Once you identify behaviors that are unusual or out of character for the individual, learning how to get someone psychiatric help is the next obstacle to overcome. This can be an overwhelming challenge for many people, not knowing where to go or who to turn to for help.
Here are some steps to take if you suspect someone you know is suffering from mental illness:
- Approach them about it in a quiet, private space where they will feel free to talk openly about what is happening.
- Do not cast any judgment on the person. Do not try to pinpoint what caused it or analyze their life. Just listen to them and encourage them to get some help.
- Become informed about the mental health disorder they may have. For example, if they seem listless, sad, despairing, low energy, and struggle to focus, learn about depression.
- Research psychologists in their insurance plan network. Offer to help them make the first appointment, and even accompany them to the initial consultation.
Some people may resist going to meet with a psychiatrist or psychologist. Sometimes it is best to visit the family physician first that can then review options for a mental health practitioner. This might help reduce anxiety about seeing a therapist.
Treatment Options for Mental Health Disorders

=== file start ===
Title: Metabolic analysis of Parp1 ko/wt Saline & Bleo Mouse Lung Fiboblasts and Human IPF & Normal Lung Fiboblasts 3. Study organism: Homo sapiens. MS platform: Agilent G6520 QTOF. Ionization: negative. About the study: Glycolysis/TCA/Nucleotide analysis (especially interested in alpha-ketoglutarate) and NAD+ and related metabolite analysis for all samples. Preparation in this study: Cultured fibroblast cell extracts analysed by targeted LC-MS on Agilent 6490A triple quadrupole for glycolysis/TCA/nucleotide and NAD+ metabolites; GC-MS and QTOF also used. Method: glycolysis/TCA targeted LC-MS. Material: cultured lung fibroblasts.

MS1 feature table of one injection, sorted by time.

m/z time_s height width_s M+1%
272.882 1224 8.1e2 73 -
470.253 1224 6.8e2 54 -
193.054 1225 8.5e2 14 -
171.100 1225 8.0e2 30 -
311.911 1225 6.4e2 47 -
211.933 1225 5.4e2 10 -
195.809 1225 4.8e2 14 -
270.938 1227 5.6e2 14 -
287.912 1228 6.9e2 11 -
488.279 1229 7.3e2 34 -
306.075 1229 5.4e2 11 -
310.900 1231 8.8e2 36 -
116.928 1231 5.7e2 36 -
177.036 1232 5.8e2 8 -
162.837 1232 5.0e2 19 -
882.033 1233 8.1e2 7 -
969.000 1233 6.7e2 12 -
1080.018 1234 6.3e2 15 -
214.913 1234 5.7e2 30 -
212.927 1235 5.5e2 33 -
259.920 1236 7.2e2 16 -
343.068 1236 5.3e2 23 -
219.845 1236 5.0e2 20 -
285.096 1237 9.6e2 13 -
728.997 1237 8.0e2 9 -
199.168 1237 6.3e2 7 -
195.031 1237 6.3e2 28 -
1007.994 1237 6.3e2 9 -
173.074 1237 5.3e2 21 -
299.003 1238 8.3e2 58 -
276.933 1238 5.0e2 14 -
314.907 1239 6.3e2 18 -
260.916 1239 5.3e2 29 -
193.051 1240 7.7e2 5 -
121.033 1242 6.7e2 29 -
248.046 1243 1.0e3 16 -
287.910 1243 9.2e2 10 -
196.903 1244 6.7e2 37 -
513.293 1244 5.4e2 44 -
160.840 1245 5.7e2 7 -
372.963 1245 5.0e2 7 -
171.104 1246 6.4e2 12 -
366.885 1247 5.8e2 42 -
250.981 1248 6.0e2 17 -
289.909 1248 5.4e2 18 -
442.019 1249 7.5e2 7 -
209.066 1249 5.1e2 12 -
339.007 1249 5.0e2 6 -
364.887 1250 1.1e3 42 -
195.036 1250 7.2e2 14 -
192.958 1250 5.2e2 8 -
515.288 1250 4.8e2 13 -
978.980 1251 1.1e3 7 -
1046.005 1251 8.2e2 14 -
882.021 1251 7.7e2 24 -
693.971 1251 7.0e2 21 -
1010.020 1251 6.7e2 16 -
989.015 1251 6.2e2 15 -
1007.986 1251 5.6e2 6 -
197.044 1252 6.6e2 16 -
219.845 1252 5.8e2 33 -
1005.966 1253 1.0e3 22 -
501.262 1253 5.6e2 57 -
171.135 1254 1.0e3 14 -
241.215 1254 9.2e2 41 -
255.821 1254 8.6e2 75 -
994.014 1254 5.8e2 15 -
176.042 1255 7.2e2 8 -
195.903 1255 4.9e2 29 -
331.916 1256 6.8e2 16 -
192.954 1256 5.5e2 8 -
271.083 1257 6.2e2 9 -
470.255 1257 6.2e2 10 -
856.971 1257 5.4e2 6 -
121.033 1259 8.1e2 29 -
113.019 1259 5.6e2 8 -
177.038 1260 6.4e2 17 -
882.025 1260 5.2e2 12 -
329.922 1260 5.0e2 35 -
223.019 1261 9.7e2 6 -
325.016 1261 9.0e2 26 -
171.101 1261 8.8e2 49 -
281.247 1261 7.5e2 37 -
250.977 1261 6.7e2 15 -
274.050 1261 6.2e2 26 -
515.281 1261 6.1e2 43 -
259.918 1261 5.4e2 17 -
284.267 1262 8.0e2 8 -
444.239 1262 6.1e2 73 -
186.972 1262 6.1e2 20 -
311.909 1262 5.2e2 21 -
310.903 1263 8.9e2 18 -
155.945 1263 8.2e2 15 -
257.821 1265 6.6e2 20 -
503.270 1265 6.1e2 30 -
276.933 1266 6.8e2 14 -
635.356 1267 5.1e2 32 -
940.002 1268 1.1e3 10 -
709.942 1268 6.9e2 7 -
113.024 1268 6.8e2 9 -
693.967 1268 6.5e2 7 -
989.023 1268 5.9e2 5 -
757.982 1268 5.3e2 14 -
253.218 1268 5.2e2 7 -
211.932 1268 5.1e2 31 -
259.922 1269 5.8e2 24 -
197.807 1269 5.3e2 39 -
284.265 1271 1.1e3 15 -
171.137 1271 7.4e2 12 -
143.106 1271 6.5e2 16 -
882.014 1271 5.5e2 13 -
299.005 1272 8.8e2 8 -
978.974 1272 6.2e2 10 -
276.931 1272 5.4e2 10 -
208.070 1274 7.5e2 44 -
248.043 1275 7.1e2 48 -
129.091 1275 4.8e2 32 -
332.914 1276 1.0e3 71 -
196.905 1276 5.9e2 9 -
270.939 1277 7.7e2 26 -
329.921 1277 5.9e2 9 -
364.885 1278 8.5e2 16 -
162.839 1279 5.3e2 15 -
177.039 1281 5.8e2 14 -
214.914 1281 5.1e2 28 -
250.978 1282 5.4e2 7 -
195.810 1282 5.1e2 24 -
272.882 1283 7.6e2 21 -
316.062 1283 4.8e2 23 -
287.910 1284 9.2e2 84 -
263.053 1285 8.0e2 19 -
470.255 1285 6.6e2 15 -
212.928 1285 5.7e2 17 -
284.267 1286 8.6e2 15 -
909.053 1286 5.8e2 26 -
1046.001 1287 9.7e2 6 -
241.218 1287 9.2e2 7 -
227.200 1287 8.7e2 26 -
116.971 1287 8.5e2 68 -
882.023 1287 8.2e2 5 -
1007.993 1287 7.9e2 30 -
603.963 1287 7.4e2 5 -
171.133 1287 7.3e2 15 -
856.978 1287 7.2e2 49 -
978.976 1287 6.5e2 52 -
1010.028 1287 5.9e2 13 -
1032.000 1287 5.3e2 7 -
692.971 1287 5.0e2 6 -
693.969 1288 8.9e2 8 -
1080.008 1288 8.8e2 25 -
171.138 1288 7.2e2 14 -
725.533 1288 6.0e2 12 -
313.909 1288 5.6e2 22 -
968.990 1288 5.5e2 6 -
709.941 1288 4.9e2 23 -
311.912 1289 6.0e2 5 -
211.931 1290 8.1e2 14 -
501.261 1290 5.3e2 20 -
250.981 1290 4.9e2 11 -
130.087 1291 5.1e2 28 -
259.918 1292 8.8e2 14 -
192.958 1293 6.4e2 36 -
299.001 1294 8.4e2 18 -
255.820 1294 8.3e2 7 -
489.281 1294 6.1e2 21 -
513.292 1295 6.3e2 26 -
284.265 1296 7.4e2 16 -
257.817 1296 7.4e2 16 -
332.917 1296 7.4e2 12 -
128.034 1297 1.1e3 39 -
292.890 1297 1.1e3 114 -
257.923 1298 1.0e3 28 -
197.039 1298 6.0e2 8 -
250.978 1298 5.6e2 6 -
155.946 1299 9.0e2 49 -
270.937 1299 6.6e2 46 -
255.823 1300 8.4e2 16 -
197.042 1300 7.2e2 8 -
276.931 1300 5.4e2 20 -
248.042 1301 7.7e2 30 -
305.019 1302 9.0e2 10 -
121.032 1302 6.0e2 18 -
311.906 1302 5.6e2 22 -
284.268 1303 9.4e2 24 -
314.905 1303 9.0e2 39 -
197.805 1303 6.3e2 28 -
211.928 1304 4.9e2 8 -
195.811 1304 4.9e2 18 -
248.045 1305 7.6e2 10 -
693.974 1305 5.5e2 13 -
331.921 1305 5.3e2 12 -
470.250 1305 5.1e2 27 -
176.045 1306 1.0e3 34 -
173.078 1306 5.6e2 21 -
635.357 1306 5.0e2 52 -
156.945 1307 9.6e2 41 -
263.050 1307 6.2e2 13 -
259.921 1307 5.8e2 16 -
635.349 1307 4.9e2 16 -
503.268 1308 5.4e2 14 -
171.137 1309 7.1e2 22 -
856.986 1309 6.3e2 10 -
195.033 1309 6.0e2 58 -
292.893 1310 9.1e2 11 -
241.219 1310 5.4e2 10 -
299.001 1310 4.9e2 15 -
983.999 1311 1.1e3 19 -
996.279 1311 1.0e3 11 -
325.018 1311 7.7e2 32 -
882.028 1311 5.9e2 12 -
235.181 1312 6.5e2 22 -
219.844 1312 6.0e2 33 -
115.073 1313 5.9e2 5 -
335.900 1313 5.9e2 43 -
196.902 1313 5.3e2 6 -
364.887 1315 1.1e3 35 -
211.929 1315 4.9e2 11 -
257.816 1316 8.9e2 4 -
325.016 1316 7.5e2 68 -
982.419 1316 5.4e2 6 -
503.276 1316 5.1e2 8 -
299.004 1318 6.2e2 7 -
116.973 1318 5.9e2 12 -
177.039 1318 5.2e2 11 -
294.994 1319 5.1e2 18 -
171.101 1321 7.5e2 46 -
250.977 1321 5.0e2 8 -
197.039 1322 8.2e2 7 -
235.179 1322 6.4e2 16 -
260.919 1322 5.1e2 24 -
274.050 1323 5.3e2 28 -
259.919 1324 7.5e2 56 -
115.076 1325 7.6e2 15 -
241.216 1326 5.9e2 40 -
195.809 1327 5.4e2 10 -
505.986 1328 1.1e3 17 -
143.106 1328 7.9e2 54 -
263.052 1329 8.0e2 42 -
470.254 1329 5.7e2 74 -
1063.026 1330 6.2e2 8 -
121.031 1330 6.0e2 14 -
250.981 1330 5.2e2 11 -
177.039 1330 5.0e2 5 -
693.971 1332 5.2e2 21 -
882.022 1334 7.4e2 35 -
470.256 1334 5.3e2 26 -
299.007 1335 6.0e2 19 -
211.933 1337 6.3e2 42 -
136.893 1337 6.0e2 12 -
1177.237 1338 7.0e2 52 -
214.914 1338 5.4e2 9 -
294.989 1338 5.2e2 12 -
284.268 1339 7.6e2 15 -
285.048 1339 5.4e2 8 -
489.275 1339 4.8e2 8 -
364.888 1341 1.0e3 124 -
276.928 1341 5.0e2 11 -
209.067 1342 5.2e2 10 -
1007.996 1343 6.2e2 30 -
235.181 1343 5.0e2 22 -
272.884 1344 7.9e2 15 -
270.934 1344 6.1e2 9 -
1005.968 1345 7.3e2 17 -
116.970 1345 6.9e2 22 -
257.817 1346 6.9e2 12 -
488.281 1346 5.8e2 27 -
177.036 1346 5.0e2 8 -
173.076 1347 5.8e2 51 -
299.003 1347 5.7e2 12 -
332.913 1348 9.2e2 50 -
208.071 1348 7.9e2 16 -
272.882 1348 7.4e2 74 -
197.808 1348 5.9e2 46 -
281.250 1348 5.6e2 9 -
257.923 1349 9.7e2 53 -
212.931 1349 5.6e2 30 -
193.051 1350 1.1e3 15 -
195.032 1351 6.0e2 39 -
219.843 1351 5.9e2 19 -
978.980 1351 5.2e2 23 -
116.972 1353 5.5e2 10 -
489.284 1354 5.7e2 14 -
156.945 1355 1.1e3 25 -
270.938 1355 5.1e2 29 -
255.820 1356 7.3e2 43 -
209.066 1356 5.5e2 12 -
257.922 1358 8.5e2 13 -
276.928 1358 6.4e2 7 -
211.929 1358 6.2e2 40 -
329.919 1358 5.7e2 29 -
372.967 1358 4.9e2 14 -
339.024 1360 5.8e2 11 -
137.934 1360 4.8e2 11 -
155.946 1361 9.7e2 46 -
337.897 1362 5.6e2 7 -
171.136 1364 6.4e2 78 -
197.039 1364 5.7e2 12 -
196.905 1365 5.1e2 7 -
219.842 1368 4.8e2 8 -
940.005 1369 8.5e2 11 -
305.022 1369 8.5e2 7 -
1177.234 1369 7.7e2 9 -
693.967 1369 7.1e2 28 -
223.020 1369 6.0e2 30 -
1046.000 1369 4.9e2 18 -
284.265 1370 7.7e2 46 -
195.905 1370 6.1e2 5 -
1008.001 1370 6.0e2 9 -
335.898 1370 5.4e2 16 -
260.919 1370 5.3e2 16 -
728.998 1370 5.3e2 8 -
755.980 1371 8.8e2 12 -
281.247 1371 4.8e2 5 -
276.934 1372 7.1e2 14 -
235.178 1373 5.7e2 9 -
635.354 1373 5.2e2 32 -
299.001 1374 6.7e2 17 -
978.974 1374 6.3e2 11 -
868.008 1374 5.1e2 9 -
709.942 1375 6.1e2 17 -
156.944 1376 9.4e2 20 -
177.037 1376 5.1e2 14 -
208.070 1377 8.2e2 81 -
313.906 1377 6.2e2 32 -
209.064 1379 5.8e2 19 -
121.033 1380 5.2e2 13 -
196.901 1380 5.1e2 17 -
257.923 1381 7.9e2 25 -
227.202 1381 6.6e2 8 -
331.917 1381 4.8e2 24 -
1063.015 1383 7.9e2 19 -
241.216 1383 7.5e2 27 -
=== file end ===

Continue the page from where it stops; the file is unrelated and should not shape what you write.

The level of care required to treat a mental health disorder may range from an outpatient setting, such as being under the care of a private practice psychiatrist, to day programs, to residential programs, to hospital settings. The severity of the disorder will determine the level of care that is recommended.
As science continues to make inroads into the psychological landscape, new drugs are designed to more accurately treat a mental health disorder. There are literally dozens of antidepressants, anti-anxiety medications, and anti-psychotic drugs available for the doctor to select from, depending on the diagnosis.
In addition to the pharmacotherapy, psychotherapy is another traditional treatment protocol for helping people manage their mental health disorder. Some psychotherapies focus on behavioral changes, while others are centered on the patient’s life history and how past events may have contributed to the onset of the disorder.
In some cases, a dual diagnosis is revealed, which involves a mental health disorder coexisting with substance abuse or addiction. This presents a more complex treatment strategy, as both disorders must be treated simultaneously for best results. For this reason, a dual diagnosis treatment program that offers both addiction treatment and mental health treatment is recommended. These specialized programs can be provided in either an inpatient or outpatient setting.
The Treatment Specialist Provides Important Mental Health Information
The Treatment Specialist is a respected online resource for information regarding mental health disorders and substance use disorders. The specialists can offer useful information to someone whose loved one is struggling with a psychiatric condition. When someone is refusing treatment or help, call our Treatment Specialists to discuss options to help convince them or make them receive the help they need. To learn how to get someone psychiatric help or about various treatment options, call to connect to a treatment center today at (866) 644-7911.